Cladding, drilling, and shaping of aerospace and power plant components by laser radiation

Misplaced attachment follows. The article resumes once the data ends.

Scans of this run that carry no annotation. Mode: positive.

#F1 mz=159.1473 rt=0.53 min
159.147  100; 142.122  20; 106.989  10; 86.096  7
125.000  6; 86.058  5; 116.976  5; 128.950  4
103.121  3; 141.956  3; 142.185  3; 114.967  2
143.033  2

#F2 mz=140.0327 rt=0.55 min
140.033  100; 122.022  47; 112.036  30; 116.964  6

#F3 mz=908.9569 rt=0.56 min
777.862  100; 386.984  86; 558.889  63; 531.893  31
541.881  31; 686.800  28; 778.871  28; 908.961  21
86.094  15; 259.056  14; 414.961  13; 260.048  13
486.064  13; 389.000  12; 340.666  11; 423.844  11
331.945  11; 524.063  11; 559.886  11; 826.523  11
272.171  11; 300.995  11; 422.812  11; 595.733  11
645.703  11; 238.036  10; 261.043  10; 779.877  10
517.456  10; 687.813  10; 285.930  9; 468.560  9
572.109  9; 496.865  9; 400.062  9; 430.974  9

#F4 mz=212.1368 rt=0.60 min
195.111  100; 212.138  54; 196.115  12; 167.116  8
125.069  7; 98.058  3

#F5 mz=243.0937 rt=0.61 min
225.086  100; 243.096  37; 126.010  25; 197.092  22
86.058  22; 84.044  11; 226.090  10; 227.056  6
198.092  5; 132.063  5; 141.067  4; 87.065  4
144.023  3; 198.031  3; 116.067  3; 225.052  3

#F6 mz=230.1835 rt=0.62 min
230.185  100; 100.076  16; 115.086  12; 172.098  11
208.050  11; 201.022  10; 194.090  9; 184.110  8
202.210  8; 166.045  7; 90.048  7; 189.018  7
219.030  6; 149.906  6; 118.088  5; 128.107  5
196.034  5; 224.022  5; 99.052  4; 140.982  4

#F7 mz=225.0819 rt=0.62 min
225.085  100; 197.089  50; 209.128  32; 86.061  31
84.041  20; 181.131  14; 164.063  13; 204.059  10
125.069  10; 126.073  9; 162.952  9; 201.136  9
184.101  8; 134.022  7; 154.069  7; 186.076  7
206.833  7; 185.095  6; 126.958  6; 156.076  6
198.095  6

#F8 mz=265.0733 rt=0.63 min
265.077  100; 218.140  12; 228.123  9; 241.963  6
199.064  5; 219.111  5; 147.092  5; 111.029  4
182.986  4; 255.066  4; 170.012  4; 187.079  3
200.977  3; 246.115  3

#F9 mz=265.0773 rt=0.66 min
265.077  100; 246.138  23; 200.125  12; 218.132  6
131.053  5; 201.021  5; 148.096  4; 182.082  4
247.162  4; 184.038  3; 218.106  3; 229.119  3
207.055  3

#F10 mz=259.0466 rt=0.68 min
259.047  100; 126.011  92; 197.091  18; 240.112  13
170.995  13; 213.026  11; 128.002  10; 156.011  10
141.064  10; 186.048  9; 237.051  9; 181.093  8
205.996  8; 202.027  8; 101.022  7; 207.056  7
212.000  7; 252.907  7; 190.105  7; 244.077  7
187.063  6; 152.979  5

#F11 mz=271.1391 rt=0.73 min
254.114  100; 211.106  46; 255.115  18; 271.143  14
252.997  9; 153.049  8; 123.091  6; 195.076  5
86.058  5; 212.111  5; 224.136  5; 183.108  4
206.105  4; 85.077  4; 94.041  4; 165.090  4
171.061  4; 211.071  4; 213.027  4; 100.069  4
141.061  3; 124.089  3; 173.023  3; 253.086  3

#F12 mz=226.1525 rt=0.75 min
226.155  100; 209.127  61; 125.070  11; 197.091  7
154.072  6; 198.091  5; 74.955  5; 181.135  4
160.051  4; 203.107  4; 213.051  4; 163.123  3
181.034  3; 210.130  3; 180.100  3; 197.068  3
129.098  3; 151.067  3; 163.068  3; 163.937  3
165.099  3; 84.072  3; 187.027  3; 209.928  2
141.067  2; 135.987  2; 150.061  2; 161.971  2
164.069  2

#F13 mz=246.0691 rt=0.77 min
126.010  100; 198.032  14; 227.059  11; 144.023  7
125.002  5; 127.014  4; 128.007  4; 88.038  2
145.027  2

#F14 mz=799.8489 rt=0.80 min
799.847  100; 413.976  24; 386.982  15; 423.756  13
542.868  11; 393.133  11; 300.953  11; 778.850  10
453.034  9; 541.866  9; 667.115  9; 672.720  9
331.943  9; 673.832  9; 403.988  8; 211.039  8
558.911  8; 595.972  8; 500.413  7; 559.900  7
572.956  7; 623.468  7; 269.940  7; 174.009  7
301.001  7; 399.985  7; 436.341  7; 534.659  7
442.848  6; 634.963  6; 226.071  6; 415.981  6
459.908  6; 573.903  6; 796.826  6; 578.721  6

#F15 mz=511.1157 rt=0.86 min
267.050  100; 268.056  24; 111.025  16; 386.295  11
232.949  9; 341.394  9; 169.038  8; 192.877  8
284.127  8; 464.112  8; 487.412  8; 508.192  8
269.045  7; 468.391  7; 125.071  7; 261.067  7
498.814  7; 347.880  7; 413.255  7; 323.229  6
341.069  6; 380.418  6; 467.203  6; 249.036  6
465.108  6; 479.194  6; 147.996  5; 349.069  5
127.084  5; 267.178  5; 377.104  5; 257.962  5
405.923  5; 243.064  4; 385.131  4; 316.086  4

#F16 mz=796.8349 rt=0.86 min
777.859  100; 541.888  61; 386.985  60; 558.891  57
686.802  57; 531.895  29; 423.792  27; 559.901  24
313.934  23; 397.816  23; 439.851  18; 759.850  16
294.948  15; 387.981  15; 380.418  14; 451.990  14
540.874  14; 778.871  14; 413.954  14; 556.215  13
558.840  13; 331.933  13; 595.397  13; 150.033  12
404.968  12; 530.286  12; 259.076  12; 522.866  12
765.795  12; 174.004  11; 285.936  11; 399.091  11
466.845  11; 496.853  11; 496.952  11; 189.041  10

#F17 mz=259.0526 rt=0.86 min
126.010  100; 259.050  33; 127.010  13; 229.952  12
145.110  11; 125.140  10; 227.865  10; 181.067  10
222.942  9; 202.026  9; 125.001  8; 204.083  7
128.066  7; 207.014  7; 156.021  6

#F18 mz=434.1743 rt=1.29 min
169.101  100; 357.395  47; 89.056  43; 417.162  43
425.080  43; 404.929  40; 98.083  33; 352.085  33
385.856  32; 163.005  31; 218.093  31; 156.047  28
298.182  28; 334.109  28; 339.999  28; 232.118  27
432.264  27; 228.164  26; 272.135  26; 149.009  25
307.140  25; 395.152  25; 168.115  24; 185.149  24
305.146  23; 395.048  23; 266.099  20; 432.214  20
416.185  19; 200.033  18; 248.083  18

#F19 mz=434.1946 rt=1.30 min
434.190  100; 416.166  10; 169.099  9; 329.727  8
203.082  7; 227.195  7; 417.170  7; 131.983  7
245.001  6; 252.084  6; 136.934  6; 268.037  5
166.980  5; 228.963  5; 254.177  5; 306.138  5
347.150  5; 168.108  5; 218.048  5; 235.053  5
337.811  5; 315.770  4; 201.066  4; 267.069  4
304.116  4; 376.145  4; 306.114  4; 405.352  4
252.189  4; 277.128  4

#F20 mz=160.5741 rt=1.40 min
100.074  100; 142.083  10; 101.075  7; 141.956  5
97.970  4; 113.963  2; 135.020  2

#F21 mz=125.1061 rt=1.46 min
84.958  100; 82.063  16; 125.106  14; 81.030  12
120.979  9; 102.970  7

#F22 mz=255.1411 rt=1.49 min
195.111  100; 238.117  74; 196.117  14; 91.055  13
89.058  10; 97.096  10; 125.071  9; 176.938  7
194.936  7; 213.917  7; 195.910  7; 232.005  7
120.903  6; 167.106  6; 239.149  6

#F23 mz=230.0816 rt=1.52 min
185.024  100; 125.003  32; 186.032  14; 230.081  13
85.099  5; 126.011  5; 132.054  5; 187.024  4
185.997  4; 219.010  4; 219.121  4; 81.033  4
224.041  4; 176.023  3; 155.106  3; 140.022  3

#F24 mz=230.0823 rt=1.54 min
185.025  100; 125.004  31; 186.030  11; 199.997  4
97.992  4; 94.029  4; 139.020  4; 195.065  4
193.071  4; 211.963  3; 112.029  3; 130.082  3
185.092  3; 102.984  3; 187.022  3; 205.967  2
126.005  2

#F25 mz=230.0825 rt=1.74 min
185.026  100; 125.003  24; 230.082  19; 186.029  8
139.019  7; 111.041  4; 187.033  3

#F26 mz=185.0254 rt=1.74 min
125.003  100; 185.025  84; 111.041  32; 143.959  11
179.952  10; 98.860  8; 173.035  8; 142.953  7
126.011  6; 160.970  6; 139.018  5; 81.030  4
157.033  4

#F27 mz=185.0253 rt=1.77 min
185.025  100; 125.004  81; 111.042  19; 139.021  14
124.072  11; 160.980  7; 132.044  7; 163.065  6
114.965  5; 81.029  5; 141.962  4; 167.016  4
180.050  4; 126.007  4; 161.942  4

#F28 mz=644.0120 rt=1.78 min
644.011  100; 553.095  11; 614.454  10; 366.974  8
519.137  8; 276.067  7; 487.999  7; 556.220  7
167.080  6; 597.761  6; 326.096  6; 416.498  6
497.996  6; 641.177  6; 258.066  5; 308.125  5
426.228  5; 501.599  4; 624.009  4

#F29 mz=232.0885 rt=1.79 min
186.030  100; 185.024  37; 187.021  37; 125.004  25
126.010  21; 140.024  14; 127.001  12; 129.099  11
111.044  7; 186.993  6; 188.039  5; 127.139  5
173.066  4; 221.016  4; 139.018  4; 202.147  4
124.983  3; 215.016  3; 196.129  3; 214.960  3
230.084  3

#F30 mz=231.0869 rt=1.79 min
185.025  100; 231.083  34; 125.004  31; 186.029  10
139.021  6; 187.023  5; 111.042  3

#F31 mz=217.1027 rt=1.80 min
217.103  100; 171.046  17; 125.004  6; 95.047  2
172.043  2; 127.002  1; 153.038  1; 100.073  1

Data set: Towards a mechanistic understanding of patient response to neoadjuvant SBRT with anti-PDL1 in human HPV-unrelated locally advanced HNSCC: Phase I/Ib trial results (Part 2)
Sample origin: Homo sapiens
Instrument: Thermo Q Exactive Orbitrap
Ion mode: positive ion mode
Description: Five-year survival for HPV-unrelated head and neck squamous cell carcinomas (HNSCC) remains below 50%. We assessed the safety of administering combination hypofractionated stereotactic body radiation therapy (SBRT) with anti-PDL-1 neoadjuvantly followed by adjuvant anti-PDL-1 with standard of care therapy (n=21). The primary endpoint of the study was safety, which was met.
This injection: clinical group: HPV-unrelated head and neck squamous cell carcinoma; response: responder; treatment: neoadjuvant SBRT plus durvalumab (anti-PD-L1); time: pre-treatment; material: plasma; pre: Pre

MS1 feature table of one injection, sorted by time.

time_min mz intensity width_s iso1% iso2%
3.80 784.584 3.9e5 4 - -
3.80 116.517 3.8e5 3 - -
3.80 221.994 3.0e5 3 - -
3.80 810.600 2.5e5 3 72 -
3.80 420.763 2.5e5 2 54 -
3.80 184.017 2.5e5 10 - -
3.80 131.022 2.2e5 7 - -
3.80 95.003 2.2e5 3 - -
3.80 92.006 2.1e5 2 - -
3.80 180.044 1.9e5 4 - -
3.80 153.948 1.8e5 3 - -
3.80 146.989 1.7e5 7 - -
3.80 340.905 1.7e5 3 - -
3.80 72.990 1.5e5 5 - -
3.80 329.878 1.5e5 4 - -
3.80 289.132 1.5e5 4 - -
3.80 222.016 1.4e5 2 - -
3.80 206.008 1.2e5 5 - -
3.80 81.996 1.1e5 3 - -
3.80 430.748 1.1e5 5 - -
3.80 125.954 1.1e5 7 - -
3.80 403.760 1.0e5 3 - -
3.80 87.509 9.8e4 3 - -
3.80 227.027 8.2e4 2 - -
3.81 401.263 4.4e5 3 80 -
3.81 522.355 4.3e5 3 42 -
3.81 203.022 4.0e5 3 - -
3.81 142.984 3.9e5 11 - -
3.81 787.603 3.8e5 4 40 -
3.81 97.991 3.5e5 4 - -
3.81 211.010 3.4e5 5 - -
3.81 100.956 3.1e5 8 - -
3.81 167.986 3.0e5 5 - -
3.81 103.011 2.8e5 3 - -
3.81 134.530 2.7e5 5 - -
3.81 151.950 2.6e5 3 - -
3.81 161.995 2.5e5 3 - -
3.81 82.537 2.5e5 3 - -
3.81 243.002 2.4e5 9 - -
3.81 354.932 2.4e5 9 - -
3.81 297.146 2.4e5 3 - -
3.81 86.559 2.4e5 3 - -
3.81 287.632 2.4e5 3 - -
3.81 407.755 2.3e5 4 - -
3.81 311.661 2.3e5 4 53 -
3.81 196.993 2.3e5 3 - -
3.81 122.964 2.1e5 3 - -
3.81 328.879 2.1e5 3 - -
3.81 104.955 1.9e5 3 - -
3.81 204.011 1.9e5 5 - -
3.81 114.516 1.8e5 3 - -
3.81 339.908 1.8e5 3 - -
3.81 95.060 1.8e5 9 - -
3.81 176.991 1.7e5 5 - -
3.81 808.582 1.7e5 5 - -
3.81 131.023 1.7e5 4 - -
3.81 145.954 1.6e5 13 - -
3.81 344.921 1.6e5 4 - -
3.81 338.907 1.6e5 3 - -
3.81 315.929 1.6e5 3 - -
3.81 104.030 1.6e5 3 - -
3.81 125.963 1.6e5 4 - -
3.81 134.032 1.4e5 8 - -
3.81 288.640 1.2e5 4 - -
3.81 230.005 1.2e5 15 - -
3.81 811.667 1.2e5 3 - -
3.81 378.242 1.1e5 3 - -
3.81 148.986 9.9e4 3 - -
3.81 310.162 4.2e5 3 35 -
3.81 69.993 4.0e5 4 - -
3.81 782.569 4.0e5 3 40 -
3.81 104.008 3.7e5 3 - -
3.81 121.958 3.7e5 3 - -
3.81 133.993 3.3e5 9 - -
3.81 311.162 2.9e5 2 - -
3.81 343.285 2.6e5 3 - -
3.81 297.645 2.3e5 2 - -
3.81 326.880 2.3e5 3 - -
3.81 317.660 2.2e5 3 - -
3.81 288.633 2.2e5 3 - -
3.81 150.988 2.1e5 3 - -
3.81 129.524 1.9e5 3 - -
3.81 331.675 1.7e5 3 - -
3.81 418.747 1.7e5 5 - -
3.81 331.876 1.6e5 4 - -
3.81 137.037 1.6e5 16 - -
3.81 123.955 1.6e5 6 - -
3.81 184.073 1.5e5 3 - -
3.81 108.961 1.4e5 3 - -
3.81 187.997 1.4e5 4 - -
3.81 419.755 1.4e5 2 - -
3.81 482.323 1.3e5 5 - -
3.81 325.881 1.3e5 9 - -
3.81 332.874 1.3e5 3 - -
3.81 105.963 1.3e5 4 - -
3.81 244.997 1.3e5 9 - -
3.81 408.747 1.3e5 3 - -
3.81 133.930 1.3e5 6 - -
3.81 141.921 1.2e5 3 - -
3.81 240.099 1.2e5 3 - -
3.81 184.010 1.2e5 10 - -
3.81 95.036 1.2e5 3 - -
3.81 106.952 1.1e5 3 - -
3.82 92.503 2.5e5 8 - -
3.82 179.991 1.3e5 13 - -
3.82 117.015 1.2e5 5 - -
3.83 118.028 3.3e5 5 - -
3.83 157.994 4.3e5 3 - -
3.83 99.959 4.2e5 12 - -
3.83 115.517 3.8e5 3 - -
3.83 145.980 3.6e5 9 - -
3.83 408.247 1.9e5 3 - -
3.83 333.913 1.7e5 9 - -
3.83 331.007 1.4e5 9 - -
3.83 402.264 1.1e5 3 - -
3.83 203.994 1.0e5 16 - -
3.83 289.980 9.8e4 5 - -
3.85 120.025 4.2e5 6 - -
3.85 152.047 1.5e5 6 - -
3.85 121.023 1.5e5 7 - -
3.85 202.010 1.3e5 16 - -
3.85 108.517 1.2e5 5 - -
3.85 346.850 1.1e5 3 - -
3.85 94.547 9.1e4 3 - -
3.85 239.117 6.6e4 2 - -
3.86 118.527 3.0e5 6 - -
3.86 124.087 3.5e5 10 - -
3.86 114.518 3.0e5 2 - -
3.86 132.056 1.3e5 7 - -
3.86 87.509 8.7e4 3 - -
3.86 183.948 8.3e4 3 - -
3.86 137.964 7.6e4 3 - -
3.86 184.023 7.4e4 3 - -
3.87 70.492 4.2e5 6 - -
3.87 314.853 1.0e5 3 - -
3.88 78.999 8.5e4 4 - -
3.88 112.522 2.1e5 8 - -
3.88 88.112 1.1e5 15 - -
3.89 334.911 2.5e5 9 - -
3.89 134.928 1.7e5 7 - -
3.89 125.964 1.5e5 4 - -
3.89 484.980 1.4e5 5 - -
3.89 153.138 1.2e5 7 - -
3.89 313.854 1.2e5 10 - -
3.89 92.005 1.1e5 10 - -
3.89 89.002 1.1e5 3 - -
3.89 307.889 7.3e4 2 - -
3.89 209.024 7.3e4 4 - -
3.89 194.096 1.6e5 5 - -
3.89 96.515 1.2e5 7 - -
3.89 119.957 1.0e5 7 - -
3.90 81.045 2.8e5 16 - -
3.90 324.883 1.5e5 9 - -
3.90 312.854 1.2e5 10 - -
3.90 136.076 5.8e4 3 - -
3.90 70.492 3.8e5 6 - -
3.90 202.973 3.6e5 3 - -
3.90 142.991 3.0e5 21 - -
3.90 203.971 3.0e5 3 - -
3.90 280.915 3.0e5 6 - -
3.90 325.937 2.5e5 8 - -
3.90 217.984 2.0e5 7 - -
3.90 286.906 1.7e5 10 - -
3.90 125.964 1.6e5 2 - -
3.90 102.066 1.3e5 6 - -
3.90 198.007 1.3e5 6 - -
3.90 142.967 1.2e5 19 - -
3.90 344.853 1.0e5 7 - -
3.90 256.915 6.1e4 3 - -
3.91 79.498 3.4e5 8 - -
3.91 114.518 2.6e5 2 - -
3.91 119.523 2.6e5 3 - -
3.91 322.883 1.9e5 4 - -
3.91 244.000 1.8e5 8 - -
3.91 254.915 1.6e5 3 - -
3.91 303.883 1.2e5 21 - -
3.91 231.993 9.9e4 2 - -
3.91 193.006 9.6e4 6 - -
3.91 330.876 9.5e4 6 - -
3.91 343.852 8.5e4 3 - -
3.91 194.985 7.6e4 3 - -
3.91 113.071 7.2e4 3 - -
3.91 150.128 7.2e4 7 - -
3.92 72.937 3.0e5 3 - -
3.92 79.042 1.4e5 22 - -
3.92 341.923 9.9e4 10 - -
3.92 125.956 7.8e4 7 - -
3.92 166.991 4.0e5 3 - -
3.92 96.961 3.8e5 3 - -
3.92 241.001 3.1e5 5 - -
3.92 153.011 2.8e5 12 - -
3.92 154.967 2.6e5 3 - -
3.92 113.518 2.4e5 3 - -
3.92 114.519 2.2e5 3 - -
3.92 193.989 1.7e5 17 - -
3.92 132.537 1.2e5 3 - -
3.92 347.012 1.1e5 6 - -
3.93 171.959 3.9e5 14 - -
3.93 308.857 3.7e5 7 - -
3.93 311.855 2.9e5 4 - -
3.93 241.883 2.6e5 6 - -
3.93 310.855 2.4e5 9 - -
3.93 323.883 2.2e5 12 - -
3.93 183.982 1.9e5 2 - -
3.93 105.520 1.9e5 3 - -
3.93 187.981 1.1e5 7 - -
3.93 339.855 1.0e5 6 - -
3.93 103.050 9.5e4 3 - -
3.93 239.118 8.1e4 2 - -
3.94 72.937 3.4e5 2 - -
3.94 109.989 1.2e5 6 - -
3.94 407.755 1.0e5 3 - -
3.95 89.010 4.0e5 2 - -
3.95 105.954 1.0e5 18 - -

Drilling of cooling holes (diameter about 200µm) in a multilayer system (CMSX-4, MCrAlY, zirconia) of turbine blades enabling effusion cooling is performed via melt extraction by pulsed laser radiation (Nd:YAG slab, 1064nm, 100-500µs). Aerodynamical hole outlets (600x400µm2) are shaped by meandering scanning strategy using pulsed laser radiation (Nd:YAG-DL regenerative amplifier, 1064nm, 80ps) focused on the zirconia surface or by mask-projection with excimer laser radiation (193nm, 25ns). The removal and surface roughness of zirconia are investigated as a function of laser power and overlap by white light interference microscopy (WIM). Crack formation in dependence on pulse duration and debris formation around the structured area are investigated by SEM and WIM. The scanning and the mask-projection strategy are compared concerning accuracy and flexibility of structuring. Cladding on turbine components by CO2 and Nd:YAG laser radiation is carried out using powder additive materials of the same sort (e. g. titanium-based alloys: Ti Al6 V4, Ti 6242, Ti 6246 etc. and nickel-based high temperature alloys: In 625, In 718, In 738 etc.) Processing basics and specifications like single-stage processing, powder feeding, gas shielding etc. are described. The dependencies of microstructure, epitaxy, micro-porosity, metallurgical bond defects, mixing, geometry of HAZ, geometrical accuracy and roughness on processing variables like laser power, scanning speed, powder mass flow and gas shielding flow etc. are discussed on selected clads and materials. Applications like repair of blade tips and seals (e. g. Ti Al6 V4, In 718) as well as manufacturing of whole blades are presented. Results are characterized by optical microscopy and hardness testing.